The shark dive that the Waidroka team take you on is run by the founders of this event, Aqua-Trek. The boat ride to Beqa (pronounced Benga) Lagoon is about 30 minutes away, and, whilst the weather was not ideal, we were delighted that the dive had not been cancelled and eagerly jumped on-board. Heavy rain overnight meant that the water was looking a little green from the run off from local rivers. However, it also kept away many of the boats that would usually come for this dive, so at least we could look forward to a more personal experience. Aqua-Trek’s boat pulled up with only 4 or 5 divers, so there would only be 7 divers, plus the shark feeders and wranglers in the water. As Fiji has some strong currents, the dive site is setup with a series of lines to guide you down to the correct shark feed location. The main stars of the show are Bull and Tiger Sharks, although you may also see Lemon, Nurse and various species of reef shark as well. The divers line up behind a wall, with the feeders in front to tempt in the sharks with fish heads that are donated by local fishermen and resorts. Usually it is the Bull Sharks that get the food, with the other species being wary of getting in their way, and you can see why when you get on the dive. Even with the visibility reduced and the water a little green, the experience is incredible, as huge bull sharks come in for their snacks. Surprisingly, they do so in an astonishingly calm manner, never rushing and appear content to circle around if another is already feeding. We were very fortunate to be invited into the feeding circle to kneel next to the feeders for an even closer encounter. One Bull Shark took a liking to Nick and came right up to his camera, stopping just in front of the dome port to say hello, before the wranglers gave her a polite nudge to move her along. All too soon, it was time to end the dive. We stayed as long as we were allowed to watch these magnificent sharks circle below us, but the visibility was getting worse, and we had to head back to the boat.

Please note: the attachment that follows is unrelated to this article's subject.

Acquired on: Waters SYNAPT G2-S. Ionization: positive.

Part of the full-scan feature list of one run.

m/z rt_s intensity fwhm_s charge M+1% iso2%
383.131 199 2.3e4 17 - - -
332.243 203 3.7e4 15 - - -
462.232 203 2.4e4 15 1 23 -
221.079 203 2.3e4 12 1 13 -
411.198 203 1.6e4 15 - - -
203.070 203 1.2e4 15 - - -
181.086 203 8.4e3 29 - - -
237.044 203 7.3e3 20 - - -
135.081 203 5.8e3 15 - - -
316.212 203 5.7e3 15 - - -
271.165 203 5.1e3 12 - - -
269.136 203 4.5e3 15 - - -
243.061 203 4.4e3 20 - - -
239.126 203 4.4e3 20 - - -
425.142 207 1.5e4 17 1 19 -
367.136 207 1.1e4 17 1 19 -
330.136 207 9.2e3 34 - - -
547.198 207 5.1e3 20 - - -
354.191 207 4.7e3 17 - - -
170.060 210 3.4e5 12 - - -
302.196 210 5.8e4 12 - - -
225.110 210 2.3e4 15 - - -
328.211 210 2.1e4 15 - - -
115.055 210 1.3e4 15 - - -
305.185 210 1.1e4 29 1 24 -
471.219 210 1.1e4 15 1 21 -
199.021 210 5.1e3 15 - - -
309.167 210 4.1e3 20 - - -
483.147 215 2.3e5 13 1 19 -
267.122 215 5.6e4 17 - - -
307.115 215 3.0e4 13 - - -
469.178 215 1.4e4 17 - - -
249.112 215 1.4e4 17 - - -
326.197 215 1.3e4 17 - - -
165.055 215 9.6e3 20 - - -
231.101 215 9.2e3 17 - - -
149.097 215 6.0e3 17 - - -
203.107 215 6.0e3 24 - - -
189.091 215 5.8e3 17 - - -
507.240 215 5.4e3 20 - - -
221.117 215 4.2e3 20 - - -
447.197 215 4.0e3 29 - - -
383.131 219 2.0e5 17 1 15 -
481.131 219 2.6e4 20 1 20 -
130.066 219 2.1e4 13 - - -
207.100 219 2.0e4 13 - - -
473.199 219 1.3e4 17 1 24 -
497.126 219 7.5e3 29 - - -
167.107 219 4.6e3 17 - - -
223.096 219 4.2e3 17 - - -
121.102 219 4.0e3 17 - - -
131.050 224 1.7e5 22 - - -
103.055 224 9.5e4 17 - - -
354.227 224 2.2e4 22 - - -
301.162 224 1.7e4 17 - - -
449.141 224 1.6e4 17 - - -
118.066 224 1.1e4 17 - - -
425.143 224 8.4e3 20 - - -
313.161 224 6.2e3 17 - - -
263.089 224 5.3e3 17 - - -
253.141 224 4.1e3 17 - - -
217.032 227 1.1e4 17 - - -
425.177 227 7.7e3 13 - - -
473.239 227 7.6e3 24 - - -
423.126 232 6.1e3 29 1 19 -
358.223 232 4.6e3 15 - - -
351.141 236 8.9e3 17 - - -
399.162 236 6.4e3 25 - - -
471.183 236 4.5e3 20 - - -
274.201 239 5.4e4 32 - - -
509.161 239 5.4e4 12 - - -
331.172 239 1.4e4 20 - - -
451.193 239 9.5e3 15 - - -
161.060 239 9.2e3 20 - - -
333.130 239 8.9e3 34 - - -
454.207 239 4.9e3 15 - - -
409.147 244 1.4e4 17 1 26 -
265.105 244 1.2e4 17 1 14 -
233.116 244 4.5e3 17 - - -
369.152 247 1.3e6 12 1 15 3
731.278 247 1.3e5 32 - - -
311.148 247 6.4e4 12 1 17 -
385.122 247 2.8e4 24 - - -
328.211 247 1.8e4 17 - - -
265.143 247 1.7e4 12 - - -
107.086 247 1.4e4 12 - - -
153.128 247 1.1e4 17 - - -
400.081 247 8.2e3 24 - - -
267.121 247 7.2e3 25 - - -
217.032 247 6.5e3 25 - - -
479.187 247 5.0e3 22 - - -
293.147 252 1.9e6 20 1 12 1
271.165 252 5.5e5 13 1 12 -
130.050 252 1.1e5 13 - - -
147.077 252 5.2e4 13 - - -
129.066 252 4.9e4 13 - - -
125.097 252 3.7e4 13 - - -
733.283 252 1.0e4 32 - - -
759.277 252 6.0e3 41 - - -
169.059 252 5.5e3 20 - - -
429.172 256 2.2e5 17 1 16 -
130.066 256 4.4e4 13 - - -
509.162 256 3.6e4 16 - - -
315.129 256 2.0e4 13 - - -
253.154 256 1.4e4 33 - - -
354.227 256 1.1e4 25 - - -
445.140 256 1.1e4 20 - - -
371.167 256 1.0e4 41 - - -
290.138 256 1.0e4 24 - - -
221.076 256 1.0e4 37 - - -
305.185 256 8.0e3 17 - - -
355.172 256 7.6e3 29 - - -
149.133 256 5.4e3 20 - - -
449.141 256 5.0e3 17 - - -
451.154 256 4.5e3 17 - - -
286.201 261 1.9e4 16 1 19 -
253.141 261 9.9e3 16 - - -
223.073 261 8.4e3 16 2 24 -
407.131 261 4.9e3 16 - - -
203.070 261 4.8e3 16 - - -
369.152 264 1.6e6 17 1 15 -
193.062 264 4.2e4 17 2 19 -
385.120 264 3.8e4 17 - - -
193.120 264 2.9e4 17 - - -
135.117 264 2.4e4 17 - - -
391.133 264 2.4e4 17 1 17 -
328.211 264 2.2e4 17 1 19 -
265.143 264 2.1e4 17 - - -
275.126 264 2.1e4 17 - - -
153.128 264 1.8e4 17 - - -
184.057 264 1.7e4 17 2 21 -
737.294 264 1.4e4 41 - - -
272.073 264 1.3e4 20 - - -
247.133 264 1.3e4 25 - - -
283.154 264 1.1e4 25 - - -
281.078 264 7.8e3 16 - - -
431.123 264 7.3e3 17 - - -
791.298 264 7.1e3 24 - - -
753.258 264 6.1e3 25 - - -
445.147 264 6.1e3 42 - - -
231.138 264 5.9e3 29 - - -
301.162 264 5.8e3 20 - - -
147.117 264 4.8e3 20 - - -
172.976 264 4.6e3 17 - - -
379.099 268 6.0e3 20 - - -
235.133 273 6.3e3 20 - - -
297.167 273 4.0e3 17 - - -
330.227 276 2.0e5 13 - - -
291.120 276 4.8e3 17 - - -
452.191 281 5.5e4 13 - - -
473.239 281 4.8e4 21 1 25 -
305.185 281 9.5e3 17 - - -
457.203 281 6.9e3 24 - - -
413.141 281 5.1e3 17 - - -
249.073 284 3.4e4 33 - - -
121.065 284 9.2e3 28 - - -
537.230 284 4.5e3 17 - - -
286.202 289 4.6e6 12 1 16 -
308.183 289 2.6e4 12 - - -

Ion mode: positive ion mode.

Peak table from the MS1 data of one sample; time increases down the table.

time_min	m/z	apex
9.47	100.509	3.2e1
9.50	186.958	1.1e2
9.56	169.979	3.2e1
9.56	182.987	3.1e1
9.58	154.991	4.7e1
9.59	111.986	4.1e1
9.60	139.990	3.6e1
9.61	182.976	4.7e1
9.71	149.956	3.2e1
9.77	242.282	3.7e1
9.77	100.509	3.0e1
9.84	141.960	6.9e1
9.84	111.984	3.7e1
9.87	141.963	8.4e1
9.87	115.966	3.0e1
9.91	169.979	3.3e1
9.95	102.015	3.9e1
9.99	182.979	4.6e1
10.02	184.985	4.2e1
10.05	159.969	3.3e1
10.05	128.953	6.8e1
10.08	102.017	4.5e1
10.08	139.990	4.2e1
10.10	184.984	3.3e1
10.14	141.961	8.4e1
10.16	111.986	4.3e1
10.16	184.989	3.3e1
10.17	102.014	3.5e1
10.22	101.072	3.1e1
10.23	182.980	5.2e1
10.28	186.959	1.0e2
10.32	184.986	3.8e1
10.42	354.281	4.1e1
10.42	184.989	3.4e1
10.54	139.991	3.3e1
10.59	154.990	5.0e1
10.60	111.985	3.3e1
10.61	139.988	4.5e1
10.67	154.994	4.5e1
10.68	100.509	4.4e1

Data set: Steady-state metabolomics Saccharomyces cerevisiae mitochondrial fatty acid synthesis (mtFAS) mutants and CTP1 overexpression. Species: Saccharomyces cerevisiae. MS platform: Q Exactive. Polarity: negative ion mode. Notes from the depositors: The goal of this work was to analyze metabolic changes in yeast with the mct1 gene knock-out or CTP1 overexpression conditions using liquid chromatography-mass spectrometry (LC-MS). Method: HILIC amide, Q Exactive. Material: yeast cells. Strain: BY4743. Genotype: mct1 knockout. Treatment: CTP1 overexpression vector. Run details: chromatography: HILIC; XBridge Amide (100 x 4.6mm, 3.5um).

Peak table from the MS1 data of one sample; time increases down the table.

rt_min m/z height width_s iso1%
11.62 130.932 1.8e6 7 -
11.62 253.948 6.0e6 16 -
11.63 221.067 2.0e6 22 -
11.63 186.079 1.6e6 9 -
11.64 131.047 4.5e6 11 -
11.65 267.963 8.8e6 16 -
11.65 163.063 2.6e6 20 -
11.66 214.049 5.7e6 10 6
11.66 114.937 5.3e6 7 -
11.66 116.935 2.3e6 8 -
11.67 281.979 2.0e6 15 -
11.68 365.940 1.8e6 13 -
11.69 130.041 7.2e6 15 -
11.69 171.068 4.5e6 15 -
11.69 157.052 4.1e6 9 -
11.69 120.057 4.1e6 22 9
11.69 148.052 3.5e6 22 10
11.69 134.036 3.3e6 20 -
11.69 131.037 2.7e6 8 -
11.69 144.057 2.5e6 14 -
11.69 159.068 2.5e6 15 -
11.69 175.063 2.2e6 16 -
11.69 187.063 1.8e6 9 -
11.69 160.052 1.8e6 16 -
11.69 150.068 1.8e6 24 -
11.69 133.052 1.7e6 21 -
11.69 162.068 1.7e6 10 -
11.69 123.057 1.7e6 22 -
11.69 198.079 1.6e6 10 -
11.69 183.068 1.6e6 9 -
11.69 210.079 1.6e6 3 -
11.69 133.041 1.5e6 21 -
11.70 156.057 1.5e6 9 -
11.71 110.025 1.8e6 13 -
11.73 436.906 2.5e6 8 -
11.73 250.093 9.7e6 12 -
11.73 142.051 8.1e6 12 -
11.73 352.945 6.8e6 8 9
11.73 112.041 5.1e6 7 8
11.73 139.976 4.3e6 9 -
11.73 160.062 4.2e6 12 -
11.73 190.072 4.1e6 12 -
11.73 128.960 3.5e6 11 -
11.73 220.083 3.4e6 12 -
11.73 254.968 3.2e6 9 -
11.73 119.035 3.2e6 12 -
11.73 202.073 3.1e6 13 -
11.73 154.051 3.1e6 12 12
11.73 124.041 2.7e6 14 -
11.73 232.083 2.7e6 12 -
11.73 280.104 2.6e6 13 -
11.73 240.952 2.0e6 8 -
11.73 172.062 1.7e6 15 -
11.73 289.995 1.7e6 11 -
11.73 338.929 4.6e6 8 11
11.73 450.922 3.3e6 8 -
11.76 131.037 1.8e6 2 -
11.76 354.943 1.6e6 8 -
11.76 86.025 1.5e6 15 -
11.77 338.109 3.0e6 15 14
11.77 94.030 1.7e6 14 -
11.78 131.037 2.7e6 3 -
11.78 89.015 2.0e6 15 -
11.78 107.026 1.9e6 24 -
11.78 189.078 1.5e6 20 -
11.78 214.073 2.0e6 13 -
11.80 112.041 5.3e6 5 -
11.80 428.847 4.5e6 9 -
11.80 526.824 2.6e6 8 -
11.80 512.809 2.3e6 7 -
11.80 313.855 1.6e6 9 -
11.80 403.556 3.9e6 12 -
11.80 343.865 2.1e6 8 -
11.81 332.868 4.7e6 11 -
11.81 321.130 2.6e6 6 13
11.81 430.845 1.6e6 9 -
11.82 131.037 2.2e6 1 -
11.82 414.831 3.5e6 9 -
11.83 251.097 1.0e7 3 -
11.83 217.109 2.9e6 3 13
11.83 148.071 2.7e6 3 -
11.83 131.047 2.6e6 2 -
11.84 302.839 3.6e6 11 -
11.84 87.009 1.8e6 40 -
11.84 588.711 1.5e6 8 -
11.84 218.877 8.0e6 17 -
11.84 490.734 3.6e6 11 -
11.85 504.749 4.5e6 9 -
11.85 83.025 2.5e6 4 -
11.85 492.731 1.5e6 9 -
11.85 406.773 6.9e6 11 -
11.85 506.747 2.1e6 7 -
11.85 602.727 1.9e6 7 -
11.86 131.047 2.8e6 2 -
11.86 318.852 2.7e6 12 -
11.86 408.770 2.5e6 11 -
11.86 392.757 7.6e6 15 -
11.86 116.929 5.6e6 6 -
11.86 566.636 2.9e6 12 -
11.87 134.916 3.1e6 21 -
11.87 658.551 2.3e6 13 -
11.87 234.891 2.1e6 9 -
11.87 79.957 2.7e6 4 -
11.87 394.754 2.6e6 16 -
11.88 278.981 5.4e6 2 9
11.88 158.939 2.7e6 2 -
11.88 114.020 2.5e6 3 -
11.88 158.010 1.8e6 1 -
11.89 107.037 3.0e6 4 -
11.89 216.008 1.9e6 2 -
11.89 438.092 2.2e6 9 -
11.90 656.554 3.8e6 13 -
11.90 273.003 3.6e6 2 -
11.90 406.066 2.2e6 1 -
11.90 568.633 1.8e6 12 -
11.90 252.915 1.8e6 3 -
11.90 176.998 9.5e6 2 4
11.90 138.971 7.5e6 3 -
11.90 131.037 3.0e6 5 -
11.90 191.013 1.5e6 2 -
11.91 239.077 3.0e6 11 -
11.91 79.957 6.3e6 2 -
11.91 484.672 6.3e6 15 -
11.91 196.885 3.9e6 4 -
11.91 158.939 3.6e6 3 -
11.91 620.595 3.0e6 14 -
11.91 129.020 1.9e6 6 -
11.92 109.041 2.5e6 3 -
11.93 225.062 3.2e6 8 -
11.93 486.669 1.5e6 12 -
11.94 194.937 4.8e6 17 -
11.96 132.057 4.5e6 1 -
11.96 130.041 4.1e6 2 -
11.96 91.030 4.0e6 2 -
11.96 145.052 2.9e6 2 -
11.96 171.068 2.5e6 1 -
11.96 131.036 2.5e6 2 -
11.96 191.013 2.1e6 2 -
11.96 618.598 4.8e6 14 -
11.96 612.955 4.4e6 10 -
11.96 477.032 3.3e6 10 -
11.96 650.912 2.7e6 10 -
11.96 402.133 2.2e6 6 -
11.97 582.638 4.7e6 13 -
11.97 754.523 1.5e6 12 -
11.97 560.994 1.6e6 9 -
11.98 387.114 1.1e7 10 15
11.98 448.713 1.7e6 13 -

Alas, the weather finally beat us, and the second shark-feed dive was cancelled, as the visibility was getting worse, and the shark feeders could not see the sharks coming. It was the right call, but we were bitterly disappointed. We just had to remind ourselves how privileged we had been to get the first dive at all. The waves had also picked up, so the boat captain was eager to get us back closer to the resort. Within the reef system, the waters were a bit calmer, and so we decided to pop-in and dive one of the teaching sites near the resort. Waidroka has a pontoon for guests to sunbathe on and to use as a base for snorkelling and swimming. The best thing about it, though, if you look closely between the wooden slats, is that this is where many of the Banded Sea Kraits (sea snakes) come to warm themselves during the day. It is the first time we have seen this behaviour.

Our final night was to be a traditional Fijian evening of Lovo (food cooked in a BBQ pit), Kava (the local drink made from pepper plant roots) and music. We donned our Fiji Tourism Sulus (traditional Fijian skirts) and Scubaverse polo shirts and joined in the fun, the music and dancing. It was with not a small amount of sadness though, as we were leaving in the morning and, quite rarely for us, we really did not want to depart! We loved our time at Waidroka. The diving was great, the staff were all wonderful and so the whole experience was a joy. Maybe we will be able to come back sometime; we would certainly jump at the opportunity.



Find out more about Nick and Caroline at www.frogfishphotography.com.

Nick and Caroline Robertson-Brown

Nick and Caroline Robertson-Brown

Nick and Caroline Robertson-Brown are a husband and wife team of underwater photographers. Both have degrees in environmental biology from Manchester University, with Caroline also having a masters in animal behaviour. Nick is a fellow of the Royal Photographic Society in underwater wildlife photography and he also has a masters in teaching. They are passionate about marine conservation and hope that their images can inspire people to look after the world's seas and oceans. Their Manchester-based company, Frogfish Photography, offers a wide range of services and advice. They offer tuition with their own tailor made course - the Complete Underwater Photography Award. The modules of the course have been written to complement the corresponding chapters in Nick's own book: Underwater Photography Art and Techniques. They also offer equipment sales and underwater photography trips in the UK and abroad. For more information visit www.frogfishphotography.com.